The first round of the Delphi study included 21 questions inviting comments and generated over a 1000 individual statements from 61 participants. These were reduced to 149 statements for the second round with which participants were asked to rate their agreement. After the third round, the retained consensus items (n=13) focused on professional standards, requirements for linkage and the use and form of potential feedback. HCPs indicated confidence in and intention to facilitate the proposed data linkage albeit with some reservations. Some system requirements were identified that might be necessary to secure more active support from frontline HCPs for the proposed data linkage. Professional standards were identified as important, together with a need to adhere to multiple legal and ethical considerations.
Conclusion
HCPs indicated their confidence in and intention to facilitate the proposed data linkage. Three key requirements of system design were identified namely adherence to current legal and ethical standards, support for HCP time from higher level stakeholders in the NHS and associated employers, and central support for maintaining accurate and timely data linkage.
Original languageEnglish
Publication statusPublished - Apr 2014
EventHealth Services Research and Pharmacy Practice Conference - University of Aberdeen, Aberdeen, United Kingdom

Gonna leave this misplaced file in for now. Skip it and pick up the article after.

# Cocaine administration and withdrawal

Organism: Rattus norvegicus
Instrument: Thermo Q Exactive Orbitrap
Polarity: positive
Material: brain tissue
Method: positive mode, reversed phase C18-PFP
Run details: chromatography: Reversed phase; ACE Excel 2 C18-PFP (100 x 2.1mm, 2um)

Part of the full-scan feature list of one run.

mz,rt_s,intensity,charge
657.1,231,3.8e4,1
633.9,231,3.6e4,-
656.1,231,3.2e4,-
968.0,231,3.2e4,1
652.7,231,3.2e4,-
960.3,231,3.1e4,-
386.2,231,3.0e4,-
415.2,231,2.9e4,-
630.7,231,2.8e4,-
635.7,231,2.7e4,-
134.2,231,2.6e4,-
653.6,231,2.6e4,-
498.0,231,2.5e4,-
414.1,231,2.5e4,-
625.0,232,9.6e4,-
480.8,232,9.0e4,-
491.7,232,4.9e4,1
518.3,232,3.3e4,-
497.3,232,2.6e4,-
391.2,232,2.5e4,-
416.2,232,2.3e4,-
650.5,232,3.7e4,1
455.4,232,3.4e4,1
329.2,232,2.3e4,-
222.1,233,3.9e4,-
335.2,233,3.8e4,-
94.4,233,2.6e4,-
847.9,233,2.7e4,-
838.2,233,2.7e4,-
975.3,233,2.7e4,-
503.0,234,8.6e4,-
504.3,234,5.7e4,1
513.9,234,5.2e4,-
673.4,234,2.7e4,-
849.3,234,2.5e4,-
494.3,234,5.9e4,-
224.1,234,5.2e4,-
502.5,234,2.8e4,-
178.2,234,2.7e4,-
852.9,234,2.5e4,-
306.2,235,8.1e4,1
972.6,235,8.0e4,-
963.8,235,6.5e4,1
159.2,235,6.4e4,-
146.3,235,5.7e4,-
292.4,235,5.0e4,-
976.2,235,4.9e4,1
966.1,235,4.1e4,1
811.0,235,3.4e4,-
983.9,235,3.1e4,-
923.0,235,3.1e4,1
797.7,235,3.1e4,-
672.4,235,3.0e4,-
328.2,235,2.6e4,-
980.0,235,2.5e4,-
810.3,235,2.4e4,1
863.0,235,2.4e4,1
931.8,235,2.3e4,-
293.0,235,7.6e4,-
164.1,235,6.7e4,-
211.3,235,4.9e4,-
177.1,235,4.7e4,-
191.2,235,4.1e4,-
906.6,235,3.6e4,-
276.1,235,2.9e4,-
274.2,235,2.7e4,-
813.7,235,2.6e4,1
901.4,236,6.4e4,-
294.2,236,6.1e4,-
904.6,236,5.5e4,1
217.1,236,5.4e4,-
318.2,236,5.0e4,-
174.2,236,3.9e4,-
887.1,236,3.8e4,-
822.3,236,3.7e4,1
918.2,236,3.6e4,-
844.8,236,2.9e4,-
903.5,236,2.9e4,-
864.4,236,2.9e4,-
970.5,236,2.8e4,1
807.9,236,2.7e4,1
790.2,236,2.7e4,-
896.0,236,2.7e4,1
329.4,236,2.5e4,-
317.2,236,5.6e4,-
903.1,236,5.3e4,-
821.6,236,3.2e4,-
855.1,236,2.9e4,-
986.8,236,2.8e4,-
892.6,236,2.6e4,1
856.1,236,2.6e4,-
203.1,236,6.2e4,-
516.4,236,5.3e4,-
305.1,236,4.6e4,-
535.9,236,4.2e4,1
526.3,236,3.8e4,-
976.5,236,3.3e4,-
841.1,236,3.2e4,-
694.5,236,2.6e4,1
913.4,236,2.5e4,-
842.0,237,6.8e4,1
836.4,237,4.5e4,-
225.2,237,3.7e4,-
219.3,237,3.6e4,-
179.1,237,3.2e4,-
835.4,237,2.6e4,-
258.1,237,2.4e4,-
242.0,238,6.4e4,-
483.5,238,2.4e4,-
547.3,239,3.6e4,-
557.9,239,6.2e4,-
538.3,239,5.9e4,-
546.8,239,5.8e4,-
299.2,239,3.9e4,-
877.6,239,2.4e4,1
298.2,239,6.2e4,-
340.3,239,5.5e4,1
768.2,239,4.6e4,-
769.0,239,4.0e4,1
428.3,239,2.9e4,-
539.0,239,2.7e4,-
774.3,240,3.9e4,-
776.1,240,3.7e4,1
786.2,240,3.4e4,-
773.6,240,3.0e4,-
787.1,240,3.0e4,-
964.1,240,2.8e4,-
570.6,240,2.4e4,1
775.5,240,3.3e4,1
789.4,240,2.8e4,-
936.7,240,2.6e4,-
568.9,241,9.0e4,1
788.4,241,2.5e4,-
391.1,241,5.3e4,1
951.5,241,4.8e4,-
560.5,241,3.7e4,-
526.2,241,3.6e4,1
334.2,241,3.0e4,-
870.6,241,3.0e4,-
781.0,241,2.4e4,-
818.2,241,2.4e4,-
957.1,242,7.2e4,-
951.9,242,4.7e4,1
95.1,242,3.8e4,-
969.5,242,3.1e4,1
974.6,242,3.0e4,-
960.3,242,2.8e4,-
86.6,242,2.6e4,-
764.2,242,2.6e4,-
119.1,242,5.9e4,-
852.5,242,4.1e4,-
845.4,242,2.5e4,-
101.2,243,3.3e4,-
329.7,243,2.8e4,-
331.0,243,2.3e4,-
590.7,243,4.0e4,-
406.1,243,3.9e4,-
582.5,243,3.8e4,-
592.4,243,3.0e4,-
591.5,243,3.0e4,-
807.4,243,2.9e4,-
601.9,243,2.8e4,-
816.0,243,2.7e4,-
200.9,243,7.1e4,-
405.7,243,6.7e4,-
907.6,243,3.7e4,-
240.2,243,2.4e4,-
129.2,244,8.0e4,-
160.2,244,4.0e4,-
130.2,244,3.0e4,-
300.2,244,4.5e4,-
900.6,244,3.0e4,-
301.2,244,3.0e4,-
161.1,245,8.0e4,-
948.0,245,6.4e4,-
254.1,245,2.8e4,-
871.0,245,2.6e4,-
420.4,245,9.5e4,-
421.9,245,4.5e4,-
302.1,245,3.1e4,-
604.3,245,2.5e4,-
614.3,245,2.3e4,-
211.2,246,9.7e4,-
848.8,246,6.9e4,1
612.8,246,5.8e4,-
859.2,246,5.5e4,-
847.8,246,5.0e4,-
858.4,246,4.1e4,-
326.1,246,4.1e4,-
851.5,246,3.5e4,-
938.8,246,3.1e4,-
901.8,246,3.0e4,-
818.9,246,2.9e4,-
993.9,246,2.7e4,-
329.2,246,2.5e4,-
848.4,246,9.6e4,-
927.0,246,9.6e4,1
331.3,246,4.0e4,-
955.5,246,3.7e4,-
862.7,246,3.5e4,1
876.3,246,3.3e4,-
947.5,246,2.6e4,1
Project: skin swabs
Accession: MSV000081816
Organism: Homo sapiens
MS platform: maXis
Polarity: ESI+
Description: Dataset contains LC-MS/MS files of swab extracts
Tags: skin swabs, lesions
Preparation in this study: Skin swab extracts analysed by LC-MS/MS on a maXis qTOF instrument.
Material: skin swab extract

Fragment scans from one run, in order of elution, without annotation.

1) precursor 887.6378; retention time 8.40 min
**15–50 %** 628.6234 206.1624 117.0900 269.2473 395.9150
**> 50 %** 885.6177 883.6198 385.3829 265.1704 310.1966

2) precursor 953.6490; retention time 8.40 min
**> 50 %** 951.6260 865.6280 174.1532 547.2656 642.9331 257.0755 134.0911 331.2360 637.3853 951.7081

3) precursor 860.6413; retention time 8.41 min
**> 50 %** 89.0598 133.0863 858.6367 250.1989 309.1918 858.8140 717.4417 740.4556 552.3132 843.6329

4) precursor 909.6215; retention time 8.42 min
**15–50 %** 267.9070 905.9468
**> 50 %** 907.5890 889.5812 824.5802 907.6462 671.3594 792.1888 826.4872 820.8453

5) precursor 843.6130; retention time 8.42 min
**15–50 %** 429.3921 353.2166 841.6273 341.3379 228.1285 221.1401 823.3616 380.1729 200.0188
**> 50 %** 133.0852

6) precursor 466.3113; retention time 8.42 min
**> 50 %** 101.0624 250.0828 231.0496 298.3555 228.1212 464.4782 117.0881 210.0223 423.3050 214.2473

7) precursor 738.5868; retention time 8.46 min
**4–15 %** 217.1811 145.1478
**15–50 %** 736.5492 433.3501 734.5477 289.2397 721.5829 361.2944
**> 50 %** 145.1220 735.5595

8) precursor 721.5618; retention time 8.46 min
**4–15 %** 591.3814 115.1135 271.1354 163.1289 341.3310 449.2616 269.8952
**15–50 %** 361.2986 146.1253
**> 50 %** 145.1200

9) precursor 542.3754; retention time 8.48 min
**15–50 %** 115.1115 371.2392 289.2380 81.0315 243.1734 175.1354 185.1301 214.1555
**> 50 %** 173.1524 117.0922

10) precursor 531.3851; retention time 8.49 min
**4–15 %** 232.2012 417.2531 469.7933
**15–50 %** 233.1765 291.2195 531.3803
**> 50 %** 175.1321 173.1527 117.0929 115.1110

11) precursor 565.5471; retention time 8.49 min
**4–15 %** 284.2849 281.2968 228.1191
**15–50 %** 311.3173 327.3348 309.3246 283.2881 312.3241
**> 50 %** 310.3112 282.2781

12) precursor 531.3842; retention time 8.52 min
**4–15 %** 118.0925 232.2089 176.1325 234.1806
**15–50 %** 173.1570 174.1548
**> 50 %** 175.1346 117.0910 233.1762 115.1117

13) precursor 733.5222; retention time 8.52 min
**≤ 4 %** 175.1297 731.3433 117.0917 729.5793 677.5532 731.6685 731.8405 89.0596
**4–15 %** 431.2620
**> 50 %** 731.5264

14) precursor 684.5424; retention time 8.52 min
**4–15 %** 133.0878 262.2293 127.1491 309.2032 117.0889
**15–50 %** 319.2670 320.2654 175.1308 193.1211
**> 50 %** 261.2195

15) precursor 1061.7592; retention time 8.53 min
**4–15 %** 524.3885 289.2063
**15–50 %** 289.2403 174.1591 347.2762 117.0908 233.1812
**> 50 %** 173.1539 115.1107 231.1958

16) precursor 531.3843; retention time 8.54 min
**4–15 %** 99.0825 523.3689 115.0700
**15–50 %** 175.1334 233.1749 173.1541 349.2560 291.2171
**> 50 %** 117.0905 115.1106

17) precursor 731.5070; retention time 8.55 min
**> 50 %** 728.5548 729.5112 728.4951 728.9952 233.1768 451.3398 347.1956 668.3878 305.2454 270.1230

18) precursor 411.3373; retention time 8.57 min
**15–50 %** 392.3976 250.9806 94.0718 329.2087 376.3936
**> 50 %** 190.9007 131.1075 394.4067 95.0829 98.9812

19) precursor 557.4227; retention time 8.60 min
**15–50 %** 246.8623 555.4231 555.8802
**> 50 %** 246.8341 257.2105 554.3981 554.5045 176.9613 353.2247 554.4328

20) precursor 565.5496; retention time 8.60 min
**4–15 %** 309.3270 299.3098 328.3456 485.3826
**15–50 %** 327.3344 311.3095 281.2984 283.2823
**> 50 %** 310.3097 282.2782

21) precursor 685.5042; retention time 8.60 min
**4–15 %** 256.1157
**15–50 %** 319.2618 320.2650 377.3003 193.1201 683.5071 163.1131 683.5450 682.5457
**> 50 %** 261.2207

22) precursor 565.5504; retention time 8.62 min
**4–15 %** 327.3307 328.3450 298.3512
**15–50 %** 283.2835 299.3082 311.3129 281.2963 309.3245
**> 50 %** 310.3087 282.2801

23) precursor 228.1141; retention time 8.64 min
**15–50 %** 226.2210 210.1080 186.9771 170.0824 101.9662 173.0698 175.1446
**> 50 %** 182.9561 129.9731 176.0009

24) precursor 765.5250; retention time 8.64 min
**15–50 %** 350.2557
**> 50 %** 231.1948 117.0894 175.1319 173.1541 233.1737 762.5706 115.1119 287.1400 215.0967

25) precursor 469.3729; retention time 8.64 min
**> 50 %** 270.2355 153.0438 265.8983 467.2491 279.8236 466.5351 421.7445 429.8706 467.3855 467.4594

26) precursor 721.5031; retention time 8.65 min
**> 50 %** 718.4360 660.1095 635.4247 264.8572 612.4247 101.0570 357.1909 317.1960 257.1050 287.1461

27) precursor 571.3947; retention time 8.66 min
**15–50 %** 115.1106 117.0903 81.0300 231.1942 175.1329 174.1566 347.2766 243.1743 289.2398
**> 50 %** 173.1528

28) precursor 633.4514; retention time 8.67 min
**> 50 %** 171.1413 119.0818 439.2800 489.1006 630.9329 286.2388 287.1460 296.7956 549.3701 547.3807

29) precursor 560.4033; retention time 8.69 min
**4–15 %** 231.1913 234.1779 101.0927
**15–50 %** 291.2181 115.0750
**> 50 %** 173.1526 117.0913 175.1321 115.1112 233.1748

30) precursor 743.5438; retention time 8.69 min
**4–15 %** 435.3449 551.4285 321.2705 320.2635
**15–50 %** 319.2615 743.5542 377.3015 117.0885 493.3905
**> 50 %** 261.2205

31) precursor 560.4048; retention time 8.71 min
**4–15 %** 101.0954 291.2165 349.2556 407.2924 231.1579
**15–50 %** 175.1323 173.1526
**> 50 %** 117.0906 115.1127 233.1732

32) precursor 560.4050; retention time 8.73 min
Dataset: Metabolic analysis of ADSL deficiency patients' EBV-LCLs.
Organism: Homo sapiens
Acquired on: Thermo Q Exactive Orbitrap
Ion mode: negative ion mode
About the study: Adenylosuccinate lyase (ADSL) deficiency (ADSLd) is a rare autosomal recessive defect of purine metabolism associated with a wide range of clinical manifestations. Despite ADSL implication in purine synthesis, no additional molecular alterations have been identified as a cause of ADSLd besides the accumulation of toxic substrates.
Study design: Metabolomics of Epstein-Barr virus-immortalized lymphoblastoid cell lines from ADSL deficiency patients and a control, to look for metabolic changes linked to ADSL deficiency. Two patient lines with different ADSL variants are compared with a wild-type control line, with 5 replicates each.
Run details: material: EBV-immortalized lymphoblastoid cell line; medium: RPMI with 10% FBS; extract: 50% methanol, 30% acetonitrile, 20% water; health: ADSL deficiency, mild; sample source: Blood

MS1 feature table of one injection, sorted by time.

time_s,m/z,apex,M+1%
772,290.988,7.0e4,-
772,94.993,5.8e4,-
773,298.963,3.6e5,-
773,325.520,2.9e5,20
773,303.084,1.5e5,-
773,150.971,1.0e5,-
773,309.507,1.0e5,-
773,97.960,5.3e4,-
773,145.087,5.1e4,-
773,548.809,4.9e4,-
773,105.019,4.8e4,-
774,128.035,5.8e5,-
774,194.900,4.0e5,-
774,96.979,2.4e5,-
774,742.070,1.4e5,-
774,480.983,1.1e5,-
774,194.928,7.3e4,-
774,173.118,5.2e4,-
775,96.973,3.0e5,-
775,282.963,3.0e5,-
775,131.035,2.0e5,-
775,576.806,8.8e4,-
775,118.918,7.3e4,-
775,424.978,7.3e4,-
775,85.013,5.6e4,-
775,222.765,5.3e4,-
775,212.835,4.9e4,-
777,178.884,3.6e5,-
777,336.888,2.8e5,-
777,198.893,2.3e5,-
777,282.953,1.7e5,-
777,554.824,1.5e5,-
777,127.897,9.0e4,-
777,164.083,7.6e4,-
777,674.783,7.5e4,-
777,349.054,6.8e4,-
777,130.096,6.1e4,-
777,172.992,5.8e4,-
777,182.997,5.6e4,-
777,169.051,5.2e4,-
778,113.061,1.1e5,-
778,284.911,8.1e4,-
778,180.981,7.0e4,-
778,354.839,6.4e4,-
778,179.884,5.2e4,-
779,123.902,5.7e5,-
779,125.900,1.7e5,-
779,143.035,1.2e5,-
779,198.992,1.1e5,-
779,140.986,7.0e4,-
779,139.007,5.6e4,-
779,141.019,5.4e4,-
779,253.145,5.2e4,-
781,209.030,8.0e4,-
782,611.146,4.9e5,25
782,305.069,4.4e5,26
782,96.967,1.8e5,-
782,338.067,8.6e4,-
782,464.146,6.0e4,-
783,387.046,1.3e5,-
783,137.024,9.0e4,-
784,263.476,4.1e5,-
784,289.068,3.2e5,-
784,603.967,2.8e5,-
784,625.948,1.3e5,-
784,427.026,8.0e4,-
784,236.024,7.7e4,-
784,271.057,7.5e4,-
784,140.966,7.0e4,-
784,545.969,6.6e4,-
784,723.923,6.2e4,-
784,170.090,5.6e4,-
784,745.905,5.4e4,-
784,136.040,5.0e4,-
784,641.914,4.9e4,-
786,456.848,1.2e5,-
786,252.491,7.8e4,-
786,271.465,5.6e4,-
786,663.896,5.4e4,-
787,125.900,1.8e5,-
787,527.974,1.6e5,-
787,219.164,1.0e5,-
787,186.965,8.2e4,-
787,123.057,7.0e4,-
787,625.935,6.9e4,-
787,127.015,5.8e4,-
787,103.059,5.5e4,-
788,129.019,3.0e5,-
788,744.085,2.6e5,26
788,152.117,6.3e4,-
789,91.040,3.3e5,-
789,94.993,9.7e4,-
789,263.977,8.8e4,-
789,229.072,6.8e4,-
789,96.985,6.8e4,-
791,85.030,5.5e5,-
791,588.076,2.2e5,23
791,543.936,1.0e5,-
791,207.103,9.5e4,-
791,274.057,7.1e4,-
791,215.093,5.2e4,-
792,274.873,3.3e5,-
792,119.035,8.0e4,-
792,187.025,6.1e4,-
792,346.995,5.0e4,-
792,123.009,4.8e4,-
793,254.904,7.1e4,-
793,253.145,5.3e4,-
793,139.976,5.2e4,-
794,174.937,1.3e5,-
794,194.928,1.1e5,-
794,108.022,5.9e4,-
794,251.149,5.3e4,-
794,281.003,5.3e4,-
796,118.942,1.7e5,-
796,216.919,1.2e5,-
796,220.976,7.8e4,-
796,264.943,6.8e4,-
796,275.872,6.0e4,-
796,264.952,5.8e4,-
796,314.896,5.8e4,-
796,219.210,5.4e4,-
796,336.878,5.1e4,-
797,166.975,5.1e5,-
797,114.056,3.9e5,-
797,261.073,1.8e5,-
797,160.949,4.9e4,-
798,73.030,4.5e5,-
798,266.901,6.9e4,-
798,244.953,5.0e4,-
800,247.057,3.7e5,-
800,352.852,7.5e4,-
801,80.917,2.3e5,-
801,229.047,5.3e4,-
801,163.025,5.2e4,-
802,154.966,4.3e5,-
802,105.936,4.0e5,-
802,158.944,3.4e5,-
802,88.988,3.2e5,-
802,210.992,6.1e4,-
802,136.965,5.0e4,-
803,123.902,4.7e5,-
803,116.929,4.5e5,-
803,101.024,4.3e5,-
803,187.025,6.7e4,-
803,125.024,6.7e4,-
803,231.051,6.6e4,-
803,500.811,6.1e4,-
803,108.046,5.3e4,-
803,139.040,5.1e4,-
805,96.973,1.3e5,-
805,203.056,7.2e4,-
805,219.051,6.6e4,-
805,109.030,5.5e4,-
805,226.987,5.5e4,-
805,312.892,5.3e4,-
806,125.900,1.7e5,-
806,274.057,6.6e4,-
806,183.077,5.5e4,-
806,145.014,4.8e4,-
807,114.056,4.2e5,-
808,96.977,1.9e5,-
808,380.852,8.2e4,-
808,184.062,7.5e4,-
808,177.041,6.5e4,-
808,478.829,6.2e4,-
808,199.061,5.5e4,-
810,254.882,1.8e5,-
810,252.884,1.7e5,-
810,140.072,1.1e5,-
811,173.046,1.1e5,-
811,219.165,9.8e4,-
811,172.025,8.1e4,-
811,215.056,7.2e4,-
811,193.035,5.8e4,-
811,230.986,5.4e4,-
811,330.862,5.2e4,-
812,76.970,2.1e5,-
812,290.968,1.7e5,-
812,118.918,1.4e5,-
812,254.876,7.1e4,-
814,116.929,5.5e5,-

Duration: 3 Apr 20144 Apr 2014

Conference

ConferenceHealth Services Research and Pharmacy Practice Conference
CountryUnited Kingdom
CityAberdeen
Period3/04/144/04/14

Fingerprint

Information Storage and Retrieval
Consensus
Exercise
Pharmacovigilance
Delivery of Health Care
Scotland
Drug-Related Side Effects and Adverse Reactions
Delphi Technique
Pediatrics
Off-Label Use
Research Ethics
Health
Patient Safety
Pharmacists
Parents
Nurses
Medicine
Pharmaceutical Preparations
Surveys and Questionnaires

Cite this

Hopf, Y., Francis, J. J., Bond, C. M., Haughney, J. A. F., & Helms, P. J. B. (2014). Important issues with data linkage: A consensus seeking exercise. Poster session presented at Health Services Research and Pharmacy Practice Conference, Aberdeen, United Kingdom.

Important issues with data linkage : A consensus seeking exercise. / Hopf, Yvonne; Francis, Jillian Joy; Bond, Christine Margaret; Haughney, John Andrew Francis; Helms, Peter Joseph Benedict.

2014. Poster session presented at Health Services Research and Pharmacy Practice Conference, Aberdeen, United Kingdom.

Research output: Contribution to conferencePoster

Hopf, Y, Francis, JJ, Bond, CM, Haughney, JAF & Helms, PJB 2014, 'Important issues with data linkage: A consensus seeking exercise' Health Services Research and Pharmacy Practice Conference, Aberdeen, United Kingdom, 3/04/14 - 4/04/14, .